For diehard football fans, it’s all about team loyalty, favorite players and the ability to spit out the recent stats of both. Not many fans have that same kind of relationship with the referees, though. This relationship isn’t as complicated – if a referee makes a good call for your team, he’s a hero but if he makes a lousy call that goes against your team, he’s a bum.
But have you ever wondered what referees do when they’re not dressed in stripes, running up and down the field blowing whistles and dropping flags? They don’t have a full-time job like the team players, coaches and executives. For these “weekend warriors,” officiating is a labor of love.
For Lance Burage, director of officials for the National Gay Flag Football League (NGFFL), his day job is in the radio industry. He’s the program director for 93.1 WPOC country music radio located in Baltimore, Maryland. But when Gay Bowl XVI is held next month, Lance will be in charge of 46 officials, a record number for this year’s tournament. And he characterizes his job of keeping all 46 of those Type A personalities going in the same direction akin to herding cats.
Although he now lives in Baltimore, Lance grew up in southern Alabama, in Tuscaloosa to be exact. And in spite of his lifelong passion for football, he says he’s never been big enough to play the game. He did play some baseball up through ninth grade and then spent time in high school with the band, playing saxophone and serving as the drum major, perhaps since it allowed him to be at every football game.
According to him, he was the kid at the back of the band bus with the radio up to his ear listening to scores from all the football games, particularly the University of Alabama’s Crimson Tide (Roll Tide!). He wound up attending college there, bringing with him his high school talent for radio announcing.
Now having spent over 20 years in the business, it’s all been in country music radio, mainly because when he applied for a job at a variety of stations, it was a country music station that called him back and hired him. He spent time working throughout the south but never abandoned his love for football. In fact, Lance says he was always attracted to the officiating side of sports and had often thought about getting the necessary training and certification to become an official.
During time spent in Florida in 2002-2003, he was unemployed after his station changed its format. He decided that if he was ever going to follow his dream of being involved in football officiating, this was the time to do it. And for the next 10 years he officiated at high school games across Florida, Alabama and Georgia serving as a line judge for eight years and then a referee for the next two years.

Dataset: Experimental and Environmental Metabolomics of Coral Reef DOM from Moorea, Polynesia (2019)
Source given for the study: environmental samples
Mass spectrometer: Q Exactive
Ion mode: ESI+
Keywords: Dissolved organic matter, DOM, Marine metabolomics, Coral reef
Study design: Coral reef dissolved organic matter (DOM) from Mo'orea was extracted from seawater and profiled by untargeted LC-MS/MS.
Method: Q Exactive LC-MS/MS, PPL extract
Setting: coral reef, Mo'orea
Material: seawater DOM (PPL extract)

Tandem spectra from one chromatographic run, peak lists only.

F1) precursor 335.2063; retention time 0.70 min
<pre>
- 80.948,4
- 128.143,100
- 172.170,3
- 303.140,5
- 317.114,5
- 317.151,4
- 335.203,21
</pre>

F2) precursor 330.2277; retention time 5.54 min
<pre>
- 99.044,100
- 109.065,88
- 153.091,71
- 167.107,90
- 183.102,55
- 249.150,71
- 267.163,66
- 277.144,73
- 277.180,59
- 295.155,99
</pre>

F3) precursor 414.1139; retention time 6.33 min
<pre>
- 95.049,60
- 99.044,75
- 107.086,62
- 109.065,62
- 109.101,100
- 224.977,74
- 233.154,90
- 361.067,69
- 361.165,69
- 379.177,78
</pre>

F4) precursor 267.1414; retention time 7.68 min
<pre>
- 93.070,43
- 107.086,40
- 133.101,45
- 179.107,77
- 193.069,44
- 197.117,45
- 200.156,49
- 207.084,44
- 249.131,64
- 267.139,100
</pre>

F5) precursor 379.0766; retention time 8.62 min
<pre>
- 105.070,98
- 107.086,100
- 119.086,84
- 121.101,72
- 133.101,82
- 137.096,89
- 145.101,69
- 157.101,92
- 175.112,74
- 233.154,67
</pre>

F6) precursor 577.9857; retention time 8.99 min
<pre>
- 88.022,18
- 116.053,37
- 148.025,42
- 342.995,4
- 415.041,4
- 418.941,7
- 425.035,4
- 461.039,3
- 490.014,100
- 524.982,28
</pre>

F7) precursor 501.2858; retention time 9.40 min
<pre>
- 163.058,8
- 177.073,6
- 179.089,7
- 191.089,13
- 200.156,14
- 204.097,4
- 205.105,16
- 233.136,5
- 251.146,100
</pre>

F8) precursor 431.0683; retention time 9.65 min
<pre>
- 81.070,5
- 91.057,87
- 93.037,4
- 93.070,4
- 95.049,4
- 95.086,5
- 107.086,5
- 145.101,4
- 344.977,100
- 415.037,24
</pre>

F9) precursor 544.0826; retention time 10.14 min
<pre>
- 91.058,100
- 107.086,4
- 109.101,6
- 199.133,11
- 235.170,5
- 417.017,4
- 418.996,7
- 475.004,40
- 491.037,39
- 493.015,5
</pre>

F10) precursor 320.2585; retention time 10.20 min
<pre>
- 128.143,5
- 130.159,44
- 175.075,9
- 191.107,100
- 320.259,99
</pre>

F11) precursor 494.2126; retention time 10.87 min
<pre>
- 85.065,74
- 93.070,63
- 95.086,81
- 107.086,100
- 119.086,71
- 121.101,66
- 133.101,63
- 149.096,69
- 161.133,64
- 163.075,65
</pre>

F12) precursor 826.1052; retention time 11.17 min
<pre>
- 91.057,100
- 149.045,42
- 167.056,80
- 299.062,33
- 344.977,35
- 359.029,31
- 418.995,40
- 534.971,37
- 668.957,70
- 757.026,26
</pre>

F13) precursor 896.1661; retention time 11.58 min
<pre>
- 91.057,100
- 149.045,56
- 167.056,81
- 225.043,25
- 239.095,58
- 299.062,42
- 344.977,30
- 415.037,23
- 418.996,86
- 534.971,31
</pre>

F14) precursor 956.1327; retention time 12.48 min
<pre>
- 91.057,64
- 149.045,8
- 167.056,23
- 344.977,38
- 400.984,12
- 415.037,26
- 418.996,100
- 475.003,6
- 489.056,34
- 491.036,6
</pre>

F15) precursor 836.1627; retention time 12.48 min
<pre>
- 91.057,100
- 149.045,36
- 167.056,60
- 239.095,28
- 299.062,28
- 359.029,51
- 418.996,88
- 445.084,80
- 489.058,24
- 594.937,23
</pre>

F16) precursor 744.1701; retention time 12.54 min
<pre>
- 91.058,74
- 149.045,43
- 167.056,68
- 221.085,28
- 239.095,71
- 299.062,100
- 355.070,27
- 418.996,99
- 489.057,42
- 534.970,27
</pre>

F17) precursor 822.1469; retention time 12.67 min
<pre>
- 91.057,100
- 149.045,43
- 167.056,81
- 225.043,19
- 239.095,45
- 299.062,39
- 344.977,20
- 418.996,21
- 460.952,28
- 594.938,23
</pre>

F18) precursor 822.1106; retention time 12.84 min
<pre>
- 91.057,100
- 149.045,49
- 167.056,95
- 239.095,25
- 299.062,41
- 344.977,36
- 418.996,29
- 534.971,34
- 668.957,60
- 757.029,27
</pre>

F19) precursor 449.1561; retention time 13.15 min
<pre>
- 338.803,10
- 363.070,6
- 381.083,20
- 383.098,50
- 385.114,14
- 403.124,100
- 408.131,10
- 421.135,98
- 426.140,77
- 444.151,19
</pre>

It wasn’t until after a move to Atlanta in 2007 that Lance discovered a local gay flag football league and he jumped at the opportunity to be a part of it. The next year he was officiating at Gay Bowl VIII in Salt Lake City when Cyd Zeigler, co-founder of the NGFFL told him he was good at the job and then asked if he would consider becoming the league’s head official.
Since then Lance has developed more consistency within the growing number of the league’s officials. While individual referees may be better at the rules, at managing the game or at dealing with the players, he’s developing a cohesive cohort that thinks and acts with one brain. In addition to a book of rules and standard training on them and any new modifications, the group also has a mechanic’s manual that, among other things, tells an official where to stand to get the best view on different plays. This is especially impressive when you remember that all these officials are volunteers and are only together in a large group once a year for the Gay Bowl.
The NGFFL is a competitive league with a lot of physical contact, and when talking about the women’s division players, Lance says their level of play and their competitiveness and aggression is equal to the men’s. He notes that the only rule difference is that the women use a smaller football – they’re even welcome to play in open division play. On a personal level he says the only difference for him in officiating a women’s game is that at 5-foot-7, he can often see over their heads which is an advantage.
Since moving to Boston with his husband, Brad (together 13 years, married for two) in 2013, Lance now officiates in the DC Gay Flag Football League. Last year he was inducted into the NGFFL Hall of Fame which he considers an incredible honor. As he looks back at his years officiating the game he loves, he says it has taught him to develop lots of patience and the ability to keep things under control. But the most important gift he believes he’s gained is a general rounding out of his life skills.
So the next time you watch a football game, you may just look at the referee in a whole new way, appreciating the training and devotion the job requires. He or she may actually be a talented community hero, just like Lance Burage.
By Harry Andrew
Photo courtesy of John Cox